Anyone who’s addicted to a Blackberry already knows about Monday’s four-hour outage. For some of us, the Blackberry isn’t just an electronic leash, it’s part of our business operations.
Like cell phones, Blackberries have a huge, hidden infrastructure behind them. Corporate Blackberry Event Servers (BES) relay email, calendar, and contact information through RIM’s infrastructure, out through the wireless carriers. It was RIM’s own infrastructure that suffered from intermittent failures during the outage.
Releases are risky. We use testing and QA to reduce the risk, but every line of new or modified code represents an unknown.
How can we reduce the risk of an upgrade? One way is to roll it out slowly. Companies with widely distributed point-of-sale (POS) systems know this. They never push a release out to every store at once. They start with one or two. If that works, they go up to a larger handful, maybe four to eight. After a couple of days, they’ll roll it out to an entire district. It can take a week or more to roll the release out everywhere.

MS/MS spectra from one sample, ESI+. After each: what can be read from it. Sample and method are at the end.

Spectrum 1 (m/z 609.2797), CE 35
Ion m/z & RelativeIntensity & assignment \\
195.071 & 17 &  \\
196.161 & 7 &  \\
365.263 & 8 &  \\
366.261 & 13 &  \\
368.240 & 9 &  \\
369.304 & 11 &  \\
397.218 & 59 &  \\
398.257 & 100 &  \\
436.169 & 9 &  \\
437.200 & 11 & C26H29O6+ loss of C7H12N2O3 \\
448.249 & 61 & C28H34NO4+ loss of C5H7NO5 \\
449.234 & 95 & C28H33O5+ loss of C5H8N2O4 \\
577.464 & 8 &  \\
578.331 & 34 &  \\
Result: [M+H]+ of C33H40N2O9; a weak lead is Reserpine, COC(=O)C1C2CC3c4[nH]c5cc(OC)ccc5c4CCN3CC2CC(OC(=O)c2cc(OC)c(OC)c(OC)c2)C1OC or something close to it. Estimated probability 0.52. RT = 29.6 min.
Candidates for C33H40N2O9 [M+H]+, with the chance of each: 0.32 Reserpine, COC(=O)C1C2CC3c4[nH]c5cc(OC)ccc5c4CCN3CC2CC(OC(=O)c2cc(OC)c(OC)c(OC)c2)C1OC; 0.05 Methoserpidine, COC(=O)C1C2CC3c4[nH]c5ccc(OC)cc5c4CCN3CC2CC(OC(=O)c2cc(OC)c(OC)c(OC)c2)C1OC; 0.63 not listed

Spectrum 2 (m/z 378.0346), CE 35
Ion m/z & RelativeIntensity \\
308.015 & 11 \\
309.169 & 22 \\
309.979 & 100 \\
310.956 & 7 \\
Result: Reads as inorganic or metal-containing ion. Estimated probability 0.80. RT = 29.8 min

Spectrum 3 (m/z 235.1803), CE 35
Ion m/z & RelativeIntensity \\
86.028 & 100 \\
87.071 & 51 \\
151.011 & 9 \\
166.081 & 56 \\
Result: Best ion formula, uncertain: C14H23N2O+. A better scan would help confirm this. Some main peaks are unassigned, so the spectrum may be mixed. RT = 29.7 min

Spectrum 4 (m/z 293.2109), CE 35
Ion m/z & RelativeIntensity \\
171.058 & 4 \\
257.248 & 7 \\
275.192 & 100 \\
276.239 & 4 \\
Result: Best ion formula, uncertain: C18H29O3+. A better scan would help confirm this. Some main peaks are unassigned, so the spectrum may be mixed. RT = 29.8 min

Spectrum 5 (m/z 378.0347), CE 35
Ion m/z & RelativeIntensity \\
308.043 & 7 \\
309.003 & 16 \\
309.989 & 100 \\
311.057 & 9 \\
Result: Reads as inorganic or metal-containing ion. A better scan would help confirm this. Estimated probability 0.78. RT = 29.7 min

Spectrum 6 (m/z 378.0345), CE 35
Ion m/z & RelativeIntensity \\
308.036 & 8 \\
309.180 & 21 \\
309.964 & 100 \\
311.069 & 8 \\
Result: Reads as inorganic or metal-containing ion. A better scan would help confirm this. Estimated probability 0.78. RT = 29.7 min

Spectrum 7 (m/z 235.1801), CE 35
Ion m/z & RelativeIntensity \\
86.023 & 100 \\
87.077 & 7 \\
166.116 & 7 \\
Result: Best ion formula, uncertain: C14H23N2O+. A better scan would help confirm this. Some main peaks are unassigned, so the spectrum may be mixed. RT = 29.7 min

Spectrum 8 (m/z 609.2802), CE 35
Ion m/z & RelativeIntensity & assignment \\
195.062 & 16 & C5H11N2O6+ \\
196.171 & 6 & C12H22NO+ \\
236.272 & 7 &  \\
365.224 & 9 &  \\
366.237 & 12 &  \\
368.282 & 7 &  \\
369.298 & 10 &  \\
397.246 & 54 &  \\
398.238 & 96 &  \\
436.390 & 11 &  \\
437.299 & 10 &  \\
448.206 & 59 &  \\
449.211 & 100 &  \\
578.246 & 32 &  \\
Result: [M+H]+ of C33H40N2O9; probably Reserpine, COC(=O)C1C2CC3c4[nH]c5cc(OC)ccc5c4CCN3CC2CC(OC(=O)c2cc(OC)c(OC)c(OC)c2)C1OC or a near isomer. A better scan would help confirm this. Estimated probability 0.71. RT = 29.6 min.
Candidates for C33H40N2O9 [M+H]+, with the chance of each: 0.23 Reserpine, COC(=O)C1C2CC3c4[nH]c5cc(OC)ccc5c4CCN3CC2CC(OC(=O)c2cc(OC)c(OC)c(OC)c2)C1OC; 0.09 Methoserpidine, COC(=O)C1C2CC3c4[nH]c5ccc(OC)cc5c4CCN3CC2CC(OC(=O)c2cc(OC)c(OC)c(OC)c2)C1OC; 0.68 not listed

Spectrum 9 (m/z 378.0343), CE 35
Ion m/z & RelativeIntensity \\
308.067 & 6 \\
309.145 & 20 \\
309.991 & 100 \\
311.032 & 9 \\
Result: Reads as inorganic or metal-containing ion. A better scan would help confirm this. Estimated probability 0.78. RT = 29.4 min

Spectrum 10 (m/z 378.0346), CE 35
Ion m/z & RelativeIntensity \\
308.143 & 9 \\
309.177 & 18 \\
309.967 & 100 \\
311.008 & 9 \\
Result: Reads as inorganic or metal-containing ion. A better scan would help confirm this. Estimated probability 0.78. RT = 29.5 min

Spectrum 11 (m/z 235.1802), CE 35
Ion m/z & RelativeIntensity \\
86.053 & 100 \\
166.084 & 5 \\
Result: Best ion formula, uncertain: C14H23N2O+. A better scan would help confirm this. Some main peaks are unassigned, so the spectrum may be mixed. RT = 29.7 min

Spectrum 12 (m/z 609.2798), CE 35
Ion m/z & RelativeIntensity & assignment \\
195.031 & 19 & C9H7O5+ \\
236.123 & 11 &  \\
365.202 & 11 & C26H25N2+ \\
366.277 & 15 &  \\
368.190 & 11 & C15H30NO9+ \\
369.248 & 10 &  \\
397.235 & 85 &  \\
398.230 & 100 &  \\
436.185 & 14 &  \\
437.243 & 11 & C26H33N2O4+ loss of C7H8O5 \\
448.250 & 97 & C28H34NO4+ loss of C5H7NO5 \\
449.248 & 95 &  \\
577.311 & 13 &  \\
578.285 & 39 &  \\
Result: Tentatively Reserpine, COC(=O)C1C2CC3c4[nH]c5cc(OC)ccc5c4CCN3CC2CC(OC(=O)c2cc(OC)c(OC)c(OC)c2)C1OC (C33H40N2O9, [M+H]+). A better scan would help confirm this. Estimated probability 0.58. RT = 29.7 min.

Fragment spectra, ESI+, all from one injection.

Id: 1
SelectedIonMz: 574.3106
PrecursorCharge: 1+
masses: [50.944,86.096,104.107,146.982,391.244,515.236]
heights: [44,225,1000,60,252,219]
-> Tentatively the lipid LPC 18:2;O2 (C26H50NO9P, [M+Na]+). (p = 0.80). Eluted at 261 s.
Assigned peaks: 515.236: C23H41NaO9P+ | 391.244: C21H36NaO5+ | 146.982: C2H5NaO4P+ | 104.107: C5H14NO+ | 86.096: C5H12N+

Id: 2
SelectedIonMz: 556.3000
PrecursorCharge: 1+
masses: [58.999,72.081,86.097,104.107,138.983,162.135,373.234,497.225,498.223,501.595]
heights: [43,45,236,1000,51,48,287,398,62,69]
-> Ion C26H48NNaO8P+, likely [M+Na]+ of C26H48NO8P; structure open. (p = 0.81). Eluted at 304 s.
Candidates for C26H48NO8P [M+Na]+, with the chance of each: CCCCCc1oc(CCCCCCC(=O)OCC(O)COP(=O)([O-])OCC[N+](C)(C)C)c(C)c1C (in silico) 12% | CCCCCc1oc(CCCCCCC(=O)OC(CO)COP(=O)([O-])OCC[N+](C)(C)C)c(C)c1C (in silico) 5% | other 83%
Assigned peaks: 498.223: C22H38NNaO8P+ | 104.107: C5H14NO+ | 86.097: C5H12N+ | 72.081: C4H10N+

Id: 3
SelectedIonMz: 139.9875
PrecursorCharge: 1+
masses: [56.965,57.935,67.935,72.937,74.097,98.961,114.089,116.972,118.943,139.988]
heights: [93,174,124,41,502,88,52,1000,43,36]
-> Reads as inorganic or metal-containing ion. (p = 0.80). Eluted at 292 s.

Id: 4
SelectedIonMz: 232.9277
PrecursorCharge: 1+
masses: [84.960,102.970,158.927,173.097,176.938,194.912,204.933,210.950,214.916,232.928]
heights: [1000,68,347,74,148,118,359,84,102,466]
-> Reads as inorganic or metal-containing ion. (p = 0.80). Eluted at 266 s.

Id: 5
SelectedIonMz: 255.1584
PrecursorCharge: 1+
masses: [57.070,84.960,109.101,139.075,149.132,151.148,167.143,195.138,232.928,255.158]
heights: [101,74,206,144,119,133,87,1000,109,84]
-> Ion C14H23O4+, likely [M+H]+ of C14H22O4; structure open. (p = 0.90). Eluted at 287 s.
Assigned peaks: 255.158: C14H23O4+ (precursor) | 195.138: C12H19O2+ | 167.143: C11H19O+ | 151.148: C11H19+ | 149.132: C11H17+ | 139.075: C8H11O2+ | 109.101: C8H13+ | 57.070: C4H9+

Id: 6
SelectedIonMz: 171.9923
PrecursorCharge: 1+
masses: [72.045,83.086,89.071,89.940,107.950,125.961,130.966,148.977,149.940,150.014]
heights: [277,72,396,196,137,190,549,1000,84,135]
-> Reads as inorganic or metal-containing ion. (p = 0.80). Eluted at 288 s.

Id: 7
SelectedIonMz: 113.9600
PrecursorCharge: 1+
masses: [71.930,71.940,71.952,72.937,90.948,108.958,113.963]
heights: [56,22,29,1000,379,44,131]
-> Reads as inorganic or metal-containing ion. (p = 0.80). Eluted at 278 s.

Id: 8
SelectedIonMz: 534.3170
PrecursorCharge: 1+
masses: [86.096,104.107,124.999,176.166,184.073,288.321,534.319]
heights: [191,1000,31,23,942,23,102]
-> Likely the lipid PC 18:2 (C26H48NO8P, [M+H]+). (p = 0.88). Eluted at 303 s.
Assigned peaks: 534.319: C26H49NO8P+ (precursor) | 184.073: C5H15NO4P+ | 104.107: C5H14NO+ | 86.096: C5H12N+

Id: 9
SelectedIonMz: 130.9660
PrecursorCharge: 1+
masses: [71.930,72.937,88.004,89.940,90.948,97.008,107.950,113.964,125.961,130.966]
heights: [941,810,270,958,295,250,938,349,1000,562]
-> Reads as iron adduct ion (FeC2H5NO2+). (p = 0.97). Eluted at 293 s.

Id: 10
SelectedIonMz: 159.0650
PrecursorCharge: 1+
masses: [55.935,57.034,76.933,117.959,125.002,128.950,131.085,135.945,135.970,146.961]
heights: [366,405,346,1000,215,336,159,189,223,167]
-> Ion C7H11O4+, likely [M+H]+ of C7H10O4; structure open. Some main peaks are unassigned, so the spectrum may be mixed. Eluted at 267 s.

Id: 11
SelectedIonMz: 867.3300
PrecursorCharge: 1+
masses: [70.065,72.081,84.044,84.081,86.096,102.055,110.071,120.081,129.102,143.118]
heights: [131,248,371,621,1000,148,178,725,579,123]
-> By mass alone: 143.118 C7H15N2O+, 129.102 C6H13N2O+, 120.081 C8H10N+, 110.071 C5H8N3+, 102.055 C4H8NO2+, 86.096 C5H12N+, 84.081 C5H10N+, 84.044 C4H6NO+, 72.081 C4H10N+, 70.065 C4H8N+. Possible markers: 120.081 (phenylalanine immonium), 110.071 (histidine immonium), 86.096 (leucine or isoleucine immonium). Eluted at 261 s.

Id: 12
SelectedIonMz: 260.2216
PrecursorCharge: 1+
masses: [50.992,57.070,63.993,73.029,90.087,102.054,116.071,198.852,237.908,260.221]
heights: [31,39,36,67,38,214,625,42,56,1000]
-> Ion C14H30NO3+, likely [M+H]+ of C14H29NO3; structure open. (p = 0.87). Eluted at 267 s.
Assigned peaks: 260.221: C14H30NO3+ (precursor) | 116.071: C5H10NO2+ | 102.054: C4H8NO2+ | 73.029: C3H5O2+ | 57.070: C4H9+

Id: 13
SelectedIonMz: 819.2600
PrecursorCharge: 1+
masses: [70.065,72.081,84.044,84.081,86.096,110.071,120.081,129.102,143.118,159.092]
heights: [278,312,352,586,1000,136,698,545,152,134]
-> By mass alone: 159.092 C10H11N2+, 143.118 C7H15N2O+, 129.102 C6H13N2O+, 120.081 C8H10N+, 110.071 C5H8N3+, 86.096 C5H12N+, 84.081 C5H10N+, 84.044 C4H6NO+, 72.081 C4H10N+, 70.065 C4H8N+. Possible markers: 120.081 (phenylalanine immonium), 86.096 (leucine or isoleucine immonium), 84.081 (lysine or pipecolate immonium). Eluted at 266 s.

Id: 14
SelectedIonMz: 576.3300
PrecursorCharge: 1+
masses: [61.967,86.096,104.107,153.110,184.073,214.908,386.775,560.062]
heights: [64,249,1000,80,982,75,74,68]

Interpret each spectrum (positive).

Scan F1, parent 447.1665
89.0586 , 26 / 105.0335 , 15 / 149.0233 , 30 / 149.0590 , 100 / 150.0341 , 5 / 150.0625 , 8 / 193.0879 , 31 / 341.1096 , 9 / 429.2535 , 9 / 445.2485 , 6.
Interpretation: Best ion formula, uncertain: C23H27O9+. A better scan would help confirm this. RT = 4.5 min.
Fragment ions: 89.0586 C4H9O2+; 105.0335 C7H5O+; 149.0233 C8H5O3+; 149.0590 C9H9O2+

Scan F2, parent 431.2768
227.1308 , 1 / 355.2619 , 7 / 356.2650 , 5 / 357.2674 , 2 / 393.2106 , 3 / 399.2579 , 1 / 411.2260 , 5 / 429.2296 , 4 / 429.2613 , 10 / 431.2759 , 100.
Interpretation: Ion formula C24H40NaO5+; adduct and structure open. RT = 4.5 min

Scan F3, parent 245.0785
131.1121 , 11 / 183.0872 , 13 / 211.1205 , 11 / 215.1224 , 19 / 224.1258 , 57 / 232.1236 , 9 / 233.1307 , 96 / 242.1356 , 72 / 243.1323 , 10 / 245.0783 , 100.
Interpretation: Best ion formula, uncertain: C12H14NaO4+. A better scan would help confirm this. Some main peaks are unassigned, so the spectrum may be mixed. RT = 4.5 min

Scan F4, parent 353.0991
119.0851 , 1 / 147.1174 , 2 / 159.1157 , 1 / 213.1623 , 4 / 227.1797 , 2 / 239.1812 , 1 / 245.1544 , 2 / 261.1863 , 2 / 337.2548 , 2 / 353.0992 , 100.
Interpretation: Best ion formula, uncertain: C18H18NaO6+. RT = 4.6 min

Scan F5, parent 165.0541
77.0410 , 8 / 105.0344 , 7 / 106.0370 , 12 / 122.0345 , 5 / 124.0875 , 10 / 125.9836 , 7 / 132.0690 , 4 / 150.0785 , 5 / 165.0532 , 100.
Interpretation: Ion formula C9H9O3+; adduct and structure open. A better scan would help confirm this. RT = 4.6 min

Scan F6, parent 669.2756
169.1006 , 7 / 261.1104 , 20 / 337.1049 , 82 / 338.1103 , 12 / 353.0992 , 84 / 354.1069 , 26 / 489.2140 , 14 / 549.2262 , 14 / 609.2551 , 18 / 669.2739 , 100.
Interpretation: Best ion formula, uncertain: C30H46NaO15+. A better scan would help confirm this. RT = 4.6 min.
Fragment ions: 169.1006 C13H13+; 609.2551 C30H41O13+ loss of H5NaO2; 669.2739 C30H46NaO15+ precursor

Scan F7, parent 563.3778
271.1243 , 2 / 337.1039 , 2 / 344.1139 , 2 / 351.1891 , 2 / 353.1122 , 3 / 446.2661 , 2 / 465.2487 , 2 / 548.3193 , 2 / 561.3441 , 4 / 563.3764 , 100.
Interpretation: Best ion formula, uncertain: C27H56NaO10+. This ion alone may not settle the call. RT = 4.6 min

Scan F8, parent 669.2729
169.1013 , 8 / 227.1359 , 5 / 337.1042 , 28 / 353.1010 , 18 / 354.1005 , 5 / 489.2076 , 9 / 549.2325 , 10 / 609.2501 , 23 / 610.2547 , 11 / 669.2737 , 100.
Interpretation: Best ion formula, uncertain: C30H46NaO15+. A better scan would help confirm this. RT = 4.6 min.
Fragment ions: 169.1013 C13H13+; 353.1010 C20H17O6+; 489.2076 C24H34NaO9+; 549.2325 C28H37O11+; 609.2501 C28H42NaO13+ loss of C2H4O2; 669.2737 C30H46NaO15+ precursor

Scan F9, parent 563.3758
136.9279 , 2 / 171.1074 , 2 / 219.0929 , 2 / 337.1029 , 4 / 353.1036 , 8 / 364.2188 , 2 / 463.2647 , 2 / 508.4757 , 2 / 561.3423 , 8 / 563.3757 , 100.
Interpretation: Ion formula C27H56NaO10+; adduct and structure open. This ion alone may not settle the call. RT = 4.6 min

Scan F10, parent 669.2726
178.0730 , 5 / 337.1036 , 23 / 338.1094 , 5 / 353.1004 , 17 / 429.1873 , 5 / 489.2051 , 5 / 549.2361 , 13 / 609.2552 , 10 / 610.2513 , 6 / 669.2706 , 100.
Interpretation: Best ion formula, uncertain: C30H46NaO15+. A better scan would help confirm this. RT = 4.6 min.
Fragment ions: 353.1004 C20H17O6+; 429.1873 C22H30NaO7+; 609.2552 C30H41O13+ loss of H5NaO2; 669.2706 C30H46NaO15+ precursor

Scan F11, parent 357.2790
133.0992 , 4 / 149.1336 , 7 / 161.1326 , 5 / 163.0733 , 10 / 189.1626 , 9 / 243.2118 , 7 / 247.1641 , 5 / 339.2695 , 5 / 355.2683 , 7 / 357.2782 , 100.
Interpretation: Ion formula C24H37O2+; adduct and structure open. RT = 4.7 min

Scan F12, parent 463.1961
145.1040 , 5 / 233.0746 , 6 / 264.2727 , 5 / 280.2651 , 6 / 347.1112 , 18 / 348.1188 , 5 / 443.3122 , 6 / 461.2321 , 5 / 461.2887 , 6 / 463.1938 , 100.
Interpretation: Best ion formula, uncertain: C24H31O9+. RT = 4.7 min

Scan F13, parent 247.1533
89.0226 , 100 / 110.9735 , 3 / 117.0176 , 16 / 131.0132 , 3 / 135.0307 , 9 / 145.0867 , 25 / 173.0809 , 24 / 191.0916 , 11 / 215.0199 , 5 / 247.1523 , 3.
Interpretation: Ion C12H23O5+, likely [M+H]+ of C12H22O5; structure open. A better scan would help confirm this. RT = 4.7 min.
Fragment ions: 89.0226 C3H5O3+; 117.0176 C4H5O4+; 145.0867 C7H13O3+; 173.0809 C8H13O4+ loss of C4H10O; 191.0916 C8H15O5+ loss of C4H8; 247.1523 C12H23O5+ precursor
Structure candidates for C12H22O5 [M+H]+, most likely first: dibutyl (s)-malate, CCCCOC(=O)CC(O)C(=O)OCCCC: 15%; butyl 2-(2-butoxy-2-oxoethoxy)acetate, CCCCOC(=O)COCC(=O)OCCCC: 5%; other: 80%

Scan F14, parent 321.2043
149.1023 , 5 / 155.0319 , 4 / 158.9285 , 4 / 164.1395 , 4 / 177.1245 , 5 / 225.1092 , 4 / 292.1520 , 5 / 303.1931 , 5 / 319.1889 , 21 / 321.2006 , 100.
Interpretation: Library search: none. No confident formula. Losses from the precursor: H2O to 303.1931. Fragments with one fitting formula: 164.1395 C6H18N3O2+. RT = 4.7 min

In the interim, there are plenty of checkpoints where the release can be rolled back.
I strongly recommend approaching Web site releases the same way. Roll the new release out to one or two servers in your farm. Let a fraction of your customers into the new release. Watch for performance regressions, capacity problems, and functional errors. Absolutely ensure that you can roll it back if you need to. Once it’s "baked" for a while in production, then roll it to the remaining app servers.
This approach demands a few corollaries. First, your database updates have to be structured in a forward-compatible way, and they must always allow for rollback. There can be no irrevocable updates. Second, two versions of your software will be operating simultaneously. That means your integration protocols and static assets have to be able to accommodate both versions. I discuss specific strategies for each of these aspects in Release It.
Finally, an aside: RIM’s statement about the outage isn’t reflected anywhere on their site. Once again, if what you want is the latest true information about a company, the very last place to find it is the company’s own web site.